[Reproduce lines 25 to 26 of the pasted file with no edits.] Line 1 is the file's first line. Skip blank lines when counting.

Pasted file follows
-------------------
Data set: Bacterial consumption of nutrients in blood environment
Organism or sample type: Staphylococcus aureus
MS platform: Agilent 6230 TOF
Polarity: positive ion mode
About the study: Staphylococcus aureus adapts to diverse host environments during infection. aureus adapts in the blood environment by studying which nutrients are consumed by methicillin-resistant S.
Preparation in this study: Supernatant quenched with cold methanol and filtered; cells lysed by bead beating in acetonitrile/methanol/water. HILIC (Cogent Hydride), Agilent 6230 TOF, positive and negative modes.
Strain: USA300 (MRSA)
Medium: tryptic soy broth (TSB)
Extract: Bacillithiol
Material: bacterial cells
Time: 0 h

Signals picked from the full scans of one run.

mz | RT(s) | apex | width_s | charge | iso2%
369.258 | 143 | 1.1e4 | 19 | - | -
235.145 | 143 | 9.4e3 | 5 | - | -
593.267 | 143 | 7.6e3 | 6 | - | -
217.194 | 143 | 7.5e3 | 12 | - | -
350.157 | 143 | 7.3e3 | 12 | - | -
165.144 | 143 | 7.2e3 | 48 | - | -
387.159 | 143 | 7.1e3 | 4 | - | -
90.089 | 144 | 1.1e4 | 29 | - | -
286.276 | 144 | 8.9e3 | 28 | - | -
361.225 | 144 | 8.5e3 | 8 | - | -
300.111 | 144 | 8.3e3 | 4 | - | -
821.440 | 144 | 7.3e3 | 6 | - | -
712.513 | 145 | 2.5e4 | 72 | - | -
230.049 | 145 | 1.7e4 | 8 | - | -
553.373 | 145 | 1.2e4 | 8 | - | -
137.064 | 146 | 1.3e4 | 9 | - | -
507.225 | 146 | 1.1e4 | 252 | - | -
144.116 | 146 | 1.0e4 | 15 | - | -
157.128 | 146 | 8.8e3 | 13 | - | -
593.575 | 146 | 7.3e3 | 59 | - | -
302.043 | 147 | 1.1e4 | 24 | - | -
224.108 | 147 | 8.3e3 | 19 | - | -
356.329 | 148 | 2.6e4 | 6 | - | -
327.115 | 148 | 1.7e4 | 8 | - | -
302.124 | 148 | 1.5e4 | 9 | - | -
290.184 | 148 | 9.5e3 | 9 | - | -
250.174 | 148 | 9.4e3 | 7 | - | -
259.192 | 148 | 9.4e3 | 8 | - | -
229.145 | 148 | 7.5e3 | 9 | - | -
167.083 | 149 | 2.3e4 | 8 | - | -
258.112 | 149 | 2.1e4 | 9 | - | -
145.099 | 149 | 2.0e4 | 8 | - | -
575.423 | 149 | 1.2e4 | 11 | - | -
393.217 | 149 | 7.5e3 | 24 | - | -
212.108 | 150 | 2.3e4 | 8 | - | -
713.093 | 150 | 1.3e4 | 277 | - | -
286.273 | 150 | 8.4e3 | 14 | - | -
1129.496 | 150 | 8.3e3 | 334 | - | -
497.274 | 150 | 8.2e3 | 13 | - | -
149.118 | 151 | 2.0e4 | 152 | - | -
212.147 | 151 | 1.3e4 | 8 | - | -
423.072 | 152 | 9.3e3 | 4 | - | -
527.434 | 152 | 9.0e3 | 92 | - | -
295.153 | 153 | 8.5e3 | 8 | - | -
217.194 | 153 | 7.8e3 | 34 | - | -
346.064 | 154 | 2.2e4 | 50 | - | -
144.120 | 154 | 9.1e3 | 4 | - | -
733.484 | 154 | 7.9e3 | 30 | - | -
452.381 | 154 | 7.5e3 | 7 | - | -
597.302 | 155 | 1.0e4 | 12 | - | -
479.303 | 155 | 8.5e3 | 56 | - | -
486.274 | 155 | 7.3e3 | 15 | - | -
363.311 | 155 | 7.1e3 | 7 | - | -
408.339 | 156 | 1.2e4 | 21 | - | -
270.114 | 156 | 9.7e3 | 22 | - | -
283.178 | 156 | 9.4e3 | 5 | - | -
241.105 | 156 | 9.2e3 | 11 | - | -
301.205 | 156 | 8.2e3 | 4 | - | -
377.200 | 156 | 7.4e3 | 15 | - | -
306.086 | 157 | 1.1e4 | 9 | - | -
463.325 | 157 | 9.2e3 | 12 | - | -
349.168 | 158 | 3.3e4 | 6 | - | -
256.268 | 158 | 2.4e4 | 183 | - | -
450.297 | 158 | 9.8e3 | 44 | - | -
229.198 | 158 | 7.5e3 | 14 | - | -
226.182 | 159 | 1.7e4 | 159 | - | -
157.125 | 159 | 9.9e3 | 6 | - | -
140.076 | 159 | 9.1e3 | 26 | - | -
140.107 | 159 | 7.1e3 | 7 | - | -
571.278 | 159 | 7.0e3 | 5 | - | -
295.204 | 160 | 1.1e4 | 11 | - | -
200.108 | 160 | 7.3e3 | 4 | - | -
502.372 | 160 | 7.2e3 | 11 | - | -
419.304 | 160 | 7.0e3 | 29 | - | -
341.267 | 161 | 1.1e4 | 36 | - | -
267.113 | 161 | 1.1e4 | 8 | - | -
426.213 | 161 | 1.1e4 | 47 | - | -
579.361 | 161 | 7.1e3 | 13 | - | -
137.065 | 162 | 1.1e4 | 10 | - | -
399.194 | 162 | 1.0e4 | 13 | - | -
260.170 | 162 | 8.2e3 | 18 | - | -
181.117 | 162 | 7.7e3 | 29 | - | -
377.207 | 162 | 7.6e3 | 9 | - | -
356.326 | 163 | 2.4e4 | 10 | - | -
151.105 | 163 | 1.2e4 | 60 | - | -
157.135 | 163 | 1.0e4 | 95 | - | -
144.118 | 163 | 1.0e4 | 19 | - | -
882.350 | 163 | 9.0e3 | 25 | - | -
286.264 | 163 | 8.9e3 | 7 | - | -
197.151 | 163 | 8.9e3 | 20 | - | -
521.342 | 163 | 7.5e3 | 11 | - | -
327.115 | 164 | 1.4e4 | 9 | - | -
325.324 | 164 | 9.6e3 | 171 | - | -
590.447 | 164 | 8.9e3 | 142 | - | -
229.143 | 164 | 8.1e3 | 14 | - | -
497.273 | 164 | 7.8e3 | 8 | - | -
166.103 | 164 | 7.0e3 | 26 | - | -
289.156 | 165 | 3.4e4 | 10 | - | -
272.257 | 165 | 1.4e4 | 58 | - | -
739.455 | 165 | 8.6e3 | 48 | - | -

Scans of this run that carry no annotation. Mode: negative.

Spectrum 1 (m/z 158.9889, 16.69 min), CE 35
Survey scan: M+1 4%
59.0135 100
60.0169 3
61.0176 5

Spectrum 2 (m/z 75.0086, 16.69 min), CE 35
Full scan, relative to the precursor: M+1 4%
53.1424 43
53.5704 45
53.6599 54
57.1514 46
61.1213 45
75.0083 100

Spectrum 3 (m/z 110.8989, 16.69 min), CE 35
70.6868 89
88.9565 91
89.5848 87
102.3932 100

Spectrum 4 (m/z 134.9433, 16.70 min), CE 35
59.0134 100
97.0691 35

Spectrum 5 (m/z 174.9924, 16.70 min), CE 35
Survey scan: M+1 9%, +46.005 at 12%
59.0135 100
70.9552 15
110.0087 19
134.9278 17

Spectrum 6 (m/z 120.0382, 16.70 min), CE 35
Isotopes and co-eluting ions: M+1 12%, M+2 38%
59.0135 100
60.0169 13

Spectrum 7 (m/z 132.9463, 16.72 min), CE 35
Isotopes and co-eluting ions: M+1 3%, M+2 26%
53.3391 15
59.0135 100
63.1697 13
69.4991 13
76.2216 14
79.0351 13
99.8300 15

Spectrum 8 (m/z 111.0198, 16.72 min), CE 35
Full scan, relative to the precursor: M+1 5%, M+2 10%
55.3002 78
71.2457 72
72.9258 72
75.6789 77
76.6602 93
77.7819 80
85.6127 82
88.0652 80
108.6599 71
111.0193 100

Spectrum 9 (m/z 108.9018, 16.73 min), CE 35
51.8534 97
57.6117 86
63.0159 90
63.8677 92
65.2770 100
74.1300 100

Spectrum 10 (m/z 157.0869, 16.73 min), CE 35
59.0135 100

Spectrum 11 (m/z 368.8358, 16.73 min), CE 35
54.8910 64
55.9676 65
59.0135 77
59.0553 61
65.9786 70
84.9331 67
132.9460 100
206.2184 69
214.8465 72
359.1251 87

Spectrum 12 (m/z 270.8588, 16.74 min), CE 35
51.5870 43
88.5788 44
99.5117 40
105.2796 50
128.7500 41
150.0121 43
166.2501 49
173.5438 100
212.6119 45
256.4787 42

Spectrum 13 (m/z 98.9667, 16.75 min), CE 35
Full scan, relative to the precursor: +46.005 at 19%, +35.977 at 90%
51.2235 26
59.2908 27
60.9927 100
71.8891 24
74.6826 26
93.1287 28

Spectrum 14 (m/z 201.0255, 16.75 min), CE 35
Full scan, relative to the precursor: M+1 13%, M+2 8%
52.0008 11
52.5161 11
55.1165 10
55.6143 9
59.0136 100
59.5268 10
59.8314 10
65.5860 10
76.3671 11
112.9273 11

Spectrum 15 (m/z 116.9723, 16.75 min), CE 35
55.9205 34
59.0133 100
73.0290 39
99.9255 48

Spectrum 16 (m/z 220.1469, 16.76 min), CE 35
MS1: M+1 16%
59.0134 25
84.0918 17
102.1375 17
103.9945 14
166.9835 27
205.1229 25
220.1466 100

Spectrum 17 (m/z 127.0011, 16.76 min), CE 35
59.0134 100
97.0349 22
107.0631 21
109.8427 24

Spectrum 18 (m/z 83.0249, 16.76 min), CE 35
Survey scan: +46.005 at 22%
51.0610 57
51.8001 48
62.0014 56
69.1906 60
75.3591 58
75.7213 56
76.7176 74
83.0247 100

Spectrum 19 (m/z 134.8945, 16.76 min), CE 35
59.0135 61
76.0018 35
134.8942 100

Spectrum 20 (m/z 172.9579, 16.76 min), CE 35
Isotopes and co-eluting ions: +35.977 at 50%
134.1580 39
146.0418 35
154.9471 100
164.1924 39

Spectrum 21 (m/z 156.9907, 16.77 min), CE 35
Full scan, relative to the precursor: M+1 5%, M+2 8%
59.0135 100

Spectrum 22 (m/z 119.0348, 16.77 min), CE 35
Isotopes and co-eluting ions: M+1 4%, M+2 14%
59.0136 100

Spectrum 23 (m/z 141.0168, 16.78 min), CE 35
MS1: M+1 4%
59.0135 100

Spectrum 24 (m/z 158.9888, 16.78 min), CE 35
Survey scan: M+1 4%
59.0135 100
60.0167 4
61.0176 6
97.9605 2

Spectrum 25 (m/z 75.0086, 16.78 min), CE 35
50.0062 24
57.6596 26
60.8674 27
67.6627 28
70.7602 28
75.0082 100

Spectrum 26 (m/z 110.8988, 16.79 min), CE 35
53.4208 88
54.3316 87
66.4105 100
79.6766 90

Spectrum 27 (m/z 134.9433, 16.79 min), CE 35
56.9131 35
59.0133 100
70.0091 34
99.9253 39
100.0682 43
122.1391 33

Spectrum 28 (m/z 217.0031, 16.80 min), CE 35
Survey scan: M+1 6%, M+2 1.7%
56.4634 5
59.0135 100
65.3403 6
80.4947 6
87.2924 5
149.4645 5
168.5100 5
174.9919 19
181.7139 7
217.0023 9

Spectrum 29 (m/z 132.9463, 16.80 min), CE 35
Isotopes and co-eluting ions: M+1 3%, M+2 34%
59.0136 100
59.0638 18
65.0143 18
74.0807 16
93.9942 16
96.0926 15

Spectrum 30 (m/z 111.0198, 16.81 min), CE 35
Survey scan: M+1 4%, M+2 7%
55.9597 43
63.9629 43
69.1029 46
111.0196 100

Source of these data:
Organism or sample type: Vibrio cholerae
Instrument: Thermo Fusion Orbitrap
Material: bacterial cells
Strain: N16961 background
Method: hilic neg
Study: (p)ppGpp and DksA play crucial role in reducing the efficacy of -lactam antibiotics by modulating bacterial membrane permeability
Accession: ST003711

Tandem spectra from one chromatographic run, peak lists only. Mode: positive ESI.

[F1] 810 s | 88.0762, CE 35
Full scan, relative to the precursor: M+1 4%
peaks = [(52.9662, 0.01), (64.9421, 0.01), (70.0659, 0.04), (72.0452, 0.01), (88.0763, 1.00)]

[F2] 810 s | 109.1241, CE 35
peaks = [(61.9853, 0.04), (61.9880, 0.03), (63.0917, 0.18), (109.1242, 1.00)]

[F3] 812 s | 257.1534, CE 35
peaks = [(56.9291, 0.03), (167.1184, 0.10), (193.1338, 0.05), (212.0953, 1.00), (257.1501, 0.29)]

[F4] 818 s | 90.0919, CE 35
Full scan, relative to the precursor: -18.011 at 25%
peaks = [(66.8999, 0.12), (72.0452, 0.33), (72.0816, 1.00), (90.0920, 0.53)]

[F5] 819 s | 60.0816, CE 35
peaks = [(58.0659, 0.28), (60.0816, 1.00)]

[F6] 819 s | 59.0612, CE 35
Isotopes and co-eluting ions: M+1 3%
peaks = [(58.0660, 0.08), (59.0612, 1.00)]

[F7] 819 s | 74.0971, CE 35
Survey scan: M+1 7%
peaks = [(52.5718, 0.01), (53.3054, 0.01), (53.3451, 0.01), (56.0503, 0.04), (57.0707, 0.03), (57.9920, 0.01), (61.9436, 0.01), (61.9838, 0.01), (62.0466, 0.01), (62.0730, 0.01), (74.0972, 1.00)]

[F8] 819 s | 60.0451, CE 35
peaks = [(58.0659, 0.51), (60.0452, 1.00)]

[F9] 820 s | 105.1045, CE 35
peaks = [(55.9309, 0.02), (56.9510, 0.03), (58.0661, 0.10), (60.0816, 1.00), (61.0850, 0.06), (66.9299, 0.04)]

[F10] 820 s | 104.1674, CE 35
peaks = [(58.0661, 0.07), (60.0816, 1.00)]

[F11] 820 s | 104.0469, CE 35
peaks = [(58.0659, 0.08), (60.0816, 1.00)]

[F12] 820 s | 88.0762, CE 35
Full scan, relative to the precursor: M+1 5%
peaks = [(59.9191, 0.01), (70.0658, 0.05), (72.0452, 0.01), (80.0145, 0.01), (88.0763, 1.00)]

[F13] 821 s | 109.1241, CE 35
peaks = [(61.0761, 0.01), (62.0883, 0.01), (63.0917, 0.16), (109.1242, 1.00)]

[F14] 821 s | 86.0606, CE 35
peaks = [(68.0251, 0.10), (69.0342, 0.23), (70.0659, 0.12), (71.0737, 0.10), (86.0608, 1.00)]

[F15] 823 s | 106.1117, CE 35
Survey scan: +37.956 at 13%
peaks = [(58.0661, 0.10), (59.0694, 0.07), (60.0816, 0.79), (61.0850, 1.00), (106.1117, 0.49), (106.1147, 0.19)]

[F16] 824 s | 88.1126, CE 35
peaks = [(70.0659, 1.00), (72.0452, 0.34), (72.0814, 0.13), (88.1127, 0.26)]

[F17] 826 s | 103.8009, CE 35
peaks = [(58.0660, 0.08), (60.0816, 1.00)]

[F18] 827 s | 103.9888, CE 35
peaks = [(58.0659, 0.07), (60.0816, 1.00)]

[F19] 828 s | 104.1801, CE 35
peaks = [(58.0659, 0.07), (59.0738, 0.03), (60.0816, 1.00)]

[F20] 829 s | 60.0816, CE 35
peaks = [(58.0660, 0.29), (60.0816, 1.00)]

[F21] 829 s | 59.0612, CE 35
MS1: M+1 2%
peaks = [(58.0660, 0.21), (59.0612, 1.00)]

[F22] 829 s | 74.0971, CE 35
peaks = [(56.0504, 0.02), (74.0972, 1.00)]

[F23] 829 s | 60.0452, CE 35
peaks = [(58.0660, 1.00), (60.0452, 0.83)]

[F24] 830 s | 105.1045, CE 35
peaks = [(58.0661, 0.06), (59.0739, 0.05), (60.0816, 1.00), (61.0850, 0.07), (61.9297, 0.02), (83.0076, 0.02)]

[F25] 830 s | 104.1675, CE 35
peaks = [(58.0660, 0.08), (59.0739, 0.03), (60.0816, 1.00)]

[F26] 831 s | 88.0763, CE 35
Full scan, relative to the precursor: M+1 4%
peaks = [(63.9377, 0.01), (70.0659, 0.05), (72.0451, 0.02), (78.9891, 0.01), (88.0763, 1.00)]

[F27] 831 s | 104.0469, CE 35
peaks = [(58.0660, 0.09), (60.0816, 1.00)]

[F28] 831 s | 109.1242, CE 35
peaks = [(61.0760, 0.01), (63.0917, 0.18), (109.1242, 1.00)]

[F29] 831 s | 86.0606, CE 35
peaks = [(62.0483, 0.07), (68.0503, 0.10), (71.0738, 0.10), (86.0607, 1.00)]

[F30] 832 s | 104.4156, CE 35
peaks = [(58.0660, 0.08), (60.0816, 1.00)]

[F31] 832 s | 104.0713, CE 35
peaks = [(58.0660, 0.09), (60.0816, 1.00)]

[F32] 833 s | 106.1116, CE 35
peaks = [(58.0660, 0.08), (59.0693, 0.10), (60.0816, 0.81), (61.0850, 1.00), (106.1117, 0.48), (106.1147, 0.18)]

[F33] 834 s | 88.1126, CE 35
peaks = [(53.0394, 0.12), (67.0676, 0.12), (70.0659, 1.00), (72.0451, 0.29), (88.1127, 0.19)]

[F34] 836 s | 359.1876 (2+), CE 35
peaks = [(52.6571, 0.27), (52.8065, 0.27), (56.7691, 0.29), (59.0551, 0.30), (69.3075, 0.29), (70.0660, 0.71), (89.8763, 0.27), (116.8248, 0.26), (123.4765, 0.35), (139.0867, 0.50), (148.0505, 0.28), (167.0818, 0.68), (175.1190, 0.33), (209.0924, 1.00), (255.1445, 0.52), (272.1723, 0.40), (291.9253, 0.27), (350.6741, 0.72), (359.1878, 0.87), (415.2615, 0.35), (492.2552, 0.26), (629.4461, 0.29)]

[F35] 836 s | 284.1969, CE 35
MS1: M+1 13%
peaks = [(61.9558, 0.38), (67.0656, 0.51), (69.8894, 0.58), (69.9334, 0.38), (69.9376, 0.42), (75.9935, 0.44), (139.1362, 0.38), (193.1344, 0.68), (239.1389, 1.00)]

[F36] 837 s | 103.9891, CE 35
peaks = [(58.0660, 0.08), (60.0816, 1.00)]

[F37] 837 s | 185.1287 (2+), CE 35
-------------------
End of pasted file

821.440 | 144 | 7.3e3 | 6 | - | -
712.513 | 145 | 2.5e4 | 72 | - | -